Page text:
In early August of 2014, the British Columbia Ministry of
Finance released a White Paper containing policy recommendations
for a new Society Act to regulate the governance,
organization and operation of non-share capital entities
incorporated in British Columbia. The White Paper includes the full
text of the proposed new Society Act, and includes
annotations setting out background information on the proposed
legislation, including the policy intention behind the new
The proposed legislation maintains and builds upon the basic
framework of the current Society Act. Societies will
continue to have constitutions and bylaws that are filed at the
corporate registry, and restrictions on share capital and the
distribution of assets. However, the proposed legislation provides
a degree of modernization and adopts a more user-friendly drafting
Significant proposals in the White Paper include the
New Corporate and Governance Procedures
The proposed legislation adopts specific corporate and
governance procedures from the Business Corporations Act
(British Columbia) and other corporate legislation. While these new
provisions include default governance procedures, they also provide
societies with a greater ability to use their own bylaws to
structure their governance for their specific needs. For instance,
societies will have more options around matters such as proxy
voting, the holding of general meetings and the creation of
multiple classes of membership (including the ability to create
classes of non-voting membership).
Reduced Regulatory Burden for Member Funded Societies
The most significant change under the proposed legislation is
the distinction between member funded societies and those that are
charities or otherwise rely on government funding. Because they are
not funded by public donations or government grants, member funded
societies will be subject to fewer accountability measures. For
example, they will only be required to have one director (as
opposed to three that are required for other societies), they will
not need to provide the public access to their financial
statements, and they will not be subject to the same asset lock on
dissolution as are ordinary societies.
Increased Regulatory Burden for Charities & Publicly Funded
British Columbia societies that have charitable status or that
receive significant public funding will continue to be subject to
the current Society Act's requirements respecting the
number of directors, financial statements and distributions on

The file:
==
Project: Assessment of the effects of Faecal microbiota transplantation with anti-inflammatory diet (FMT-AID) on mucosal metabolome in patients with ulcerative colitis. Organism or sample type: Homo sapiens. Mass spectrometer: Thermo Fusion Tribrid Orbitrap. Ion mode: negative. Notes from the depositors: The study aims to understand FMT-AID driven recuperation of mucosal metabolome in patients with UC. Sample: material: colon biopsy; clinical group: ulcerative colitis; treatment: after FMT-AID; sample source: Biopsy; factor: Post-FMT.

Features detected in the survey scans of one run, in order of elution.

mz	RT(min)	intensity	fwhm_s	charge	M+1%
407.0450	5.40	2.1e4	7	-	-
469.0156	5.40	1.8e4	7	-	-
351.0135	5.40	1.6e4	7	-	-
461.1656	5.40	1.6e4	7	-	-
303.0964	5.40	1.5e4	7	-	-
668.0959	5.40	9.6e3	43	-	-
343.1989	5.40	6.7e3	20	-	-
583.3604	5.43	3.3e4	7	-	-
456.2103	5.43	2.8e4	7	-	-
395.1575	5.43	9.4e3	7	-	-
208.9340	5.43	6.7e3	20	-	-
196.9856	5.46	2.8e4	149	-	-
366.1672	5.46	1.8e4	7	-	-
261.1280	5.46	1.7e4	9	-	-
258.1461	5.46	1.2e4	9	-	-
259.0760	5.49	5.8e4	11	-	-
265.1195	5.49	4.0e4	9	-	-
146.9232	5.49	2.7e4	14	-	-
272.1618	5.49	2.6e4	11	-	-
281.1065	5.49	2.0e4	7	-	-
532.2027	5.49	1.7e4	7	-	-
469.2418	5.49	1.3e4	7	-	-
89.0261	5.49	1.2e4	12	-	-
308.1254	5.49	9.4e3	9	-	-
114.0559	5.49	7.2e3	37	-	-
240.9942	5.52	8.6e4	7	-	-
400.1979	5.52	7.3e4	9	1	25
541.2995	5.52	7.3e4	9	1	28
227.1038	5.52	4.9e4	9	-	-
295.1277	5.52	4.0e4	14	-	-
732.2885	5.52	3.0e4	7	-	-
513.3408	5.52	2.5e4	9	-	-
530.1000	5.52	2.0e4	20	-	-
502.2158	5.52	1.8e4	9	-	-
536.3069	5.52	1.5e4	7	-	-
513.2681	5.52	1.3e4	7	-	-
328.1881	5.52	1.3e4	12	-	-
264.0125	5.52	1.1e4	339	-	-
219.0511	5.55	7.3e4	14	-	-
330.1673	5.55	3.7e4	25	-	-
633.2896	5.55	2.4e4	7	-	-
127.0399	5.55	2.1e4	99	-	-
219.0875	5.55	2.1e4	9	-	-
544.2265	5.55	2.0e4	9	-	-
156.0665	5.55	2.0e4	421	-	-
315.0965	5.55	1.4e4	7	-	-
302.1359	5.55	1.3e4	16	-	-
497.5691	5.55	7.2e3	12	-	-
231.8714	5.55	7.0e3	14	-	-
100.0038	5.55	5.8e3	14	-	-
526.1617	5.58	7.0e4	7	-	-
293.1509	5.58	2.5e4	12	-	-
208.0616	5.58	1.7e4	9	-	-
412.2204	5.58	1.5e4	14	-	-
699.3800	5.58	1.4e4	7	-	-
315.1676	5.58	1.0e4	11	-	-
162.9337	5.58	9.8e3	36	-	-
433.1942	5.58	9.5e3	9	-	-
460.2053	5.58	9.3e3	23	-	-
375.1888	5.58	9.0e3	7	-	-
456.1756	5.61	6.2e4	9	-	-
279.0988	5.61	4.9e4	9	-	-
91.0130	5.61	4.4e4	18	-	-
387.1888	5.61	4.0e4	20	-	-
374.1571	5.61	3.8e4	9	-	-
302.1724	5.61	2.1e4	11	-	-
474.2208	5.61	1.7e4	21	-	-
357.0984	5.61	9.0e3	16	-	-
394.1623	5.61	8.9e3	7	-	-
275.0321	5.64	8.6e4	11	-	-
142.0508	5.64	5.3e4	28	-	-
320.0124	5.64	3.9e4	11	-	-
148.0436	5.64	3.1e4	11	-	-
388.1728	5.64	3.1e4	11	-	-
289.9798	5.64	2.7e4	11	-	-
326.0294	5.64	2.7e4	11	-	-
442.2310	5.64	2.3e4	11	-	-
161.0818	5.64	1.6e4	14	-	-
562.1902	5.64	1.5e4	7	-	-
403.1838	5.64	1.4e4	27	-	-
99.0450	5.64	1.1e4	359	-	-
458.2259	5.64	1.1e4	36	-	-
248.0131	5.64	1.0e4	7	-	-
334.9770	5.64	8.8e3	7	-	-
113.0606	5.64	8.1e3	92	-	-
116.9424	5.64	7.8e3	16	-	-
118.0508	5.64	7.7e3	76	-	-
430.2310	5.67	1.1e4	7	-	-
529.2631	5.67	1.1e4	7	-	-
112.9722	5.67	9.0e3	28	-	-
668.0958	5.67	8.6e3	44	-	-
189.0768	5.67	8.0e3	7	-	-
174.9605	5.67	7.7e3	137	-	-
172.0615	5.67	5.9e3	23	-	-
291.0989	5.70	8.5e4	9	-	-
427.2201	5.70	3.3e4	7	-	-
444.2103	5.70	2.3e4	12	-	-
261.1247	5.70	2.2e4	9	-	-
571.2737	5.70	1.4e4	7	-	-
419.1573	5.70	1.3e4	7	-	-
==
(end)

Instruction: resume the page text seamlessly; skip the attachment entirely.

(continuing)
dissolution. Additionally, a majority of their directors must not
be entitled to receive remuneration under contracts of employment
or service. These societies will also be required to publicly
disclose the amount of remuneration paid to their directors and
their ten highest paid employees and contractors.
Other key proposals set out in the White Paper include:
Implementing a mandatory online filing system for
incorporation, bylaw changes and other filings at the corporate
registry. Existing societies will also be required to input their
constitution and bylaws into an electronic, searchable data
Streamlining the process for incorporation by allowing a single
subscriber to form a society (as opposed to five subscribers
required under the current legislation). This will make British
Columbia legislation consistent with the new federal not-for-profit
Removing the existing requirement for court approval of
director indemnity payments;
Clarifying record-keeping and access to records;
Clarifying directors' liability for improper payments;
Providing greater protection for directors, who are often
volunteers, including court-ordered relief in legal proceedings and
a defense for reasonable reliance on expert reports;
Clarifying that bylaw authorization is needed if directors are
to be paid; and
Giving societies greater flexibility to meet changing needs by
enabling unalterable provisions in a society's bylaws to be
altered by special resolution.
Submissions for Comments:
The proposed legislation is still in draft form and is subject
to revision as a result of further consultation and comments from
stakeholders. Comments on the White Paper may be submitted to the
Ministry of Finance up until October 15, 2014.
The content of this article is intended to provide a general
guide to the subject matter. Specialist advice should be sought
about your specific circumstances.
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Under the Income Tax Act, the Employment Insurance Act, and the Excise Tax Act, a director of a corporation is jointly and severally liable for a corporation's failure to deduct and remit source deductions or GST.
Under the Income Tax Act, the Employment Insurance Act, the Canada Pension Plan Act and the Excise Tax Act, a director of a corporation is jointly and severally liable for a corporation's failure to deduct and remit source deductions.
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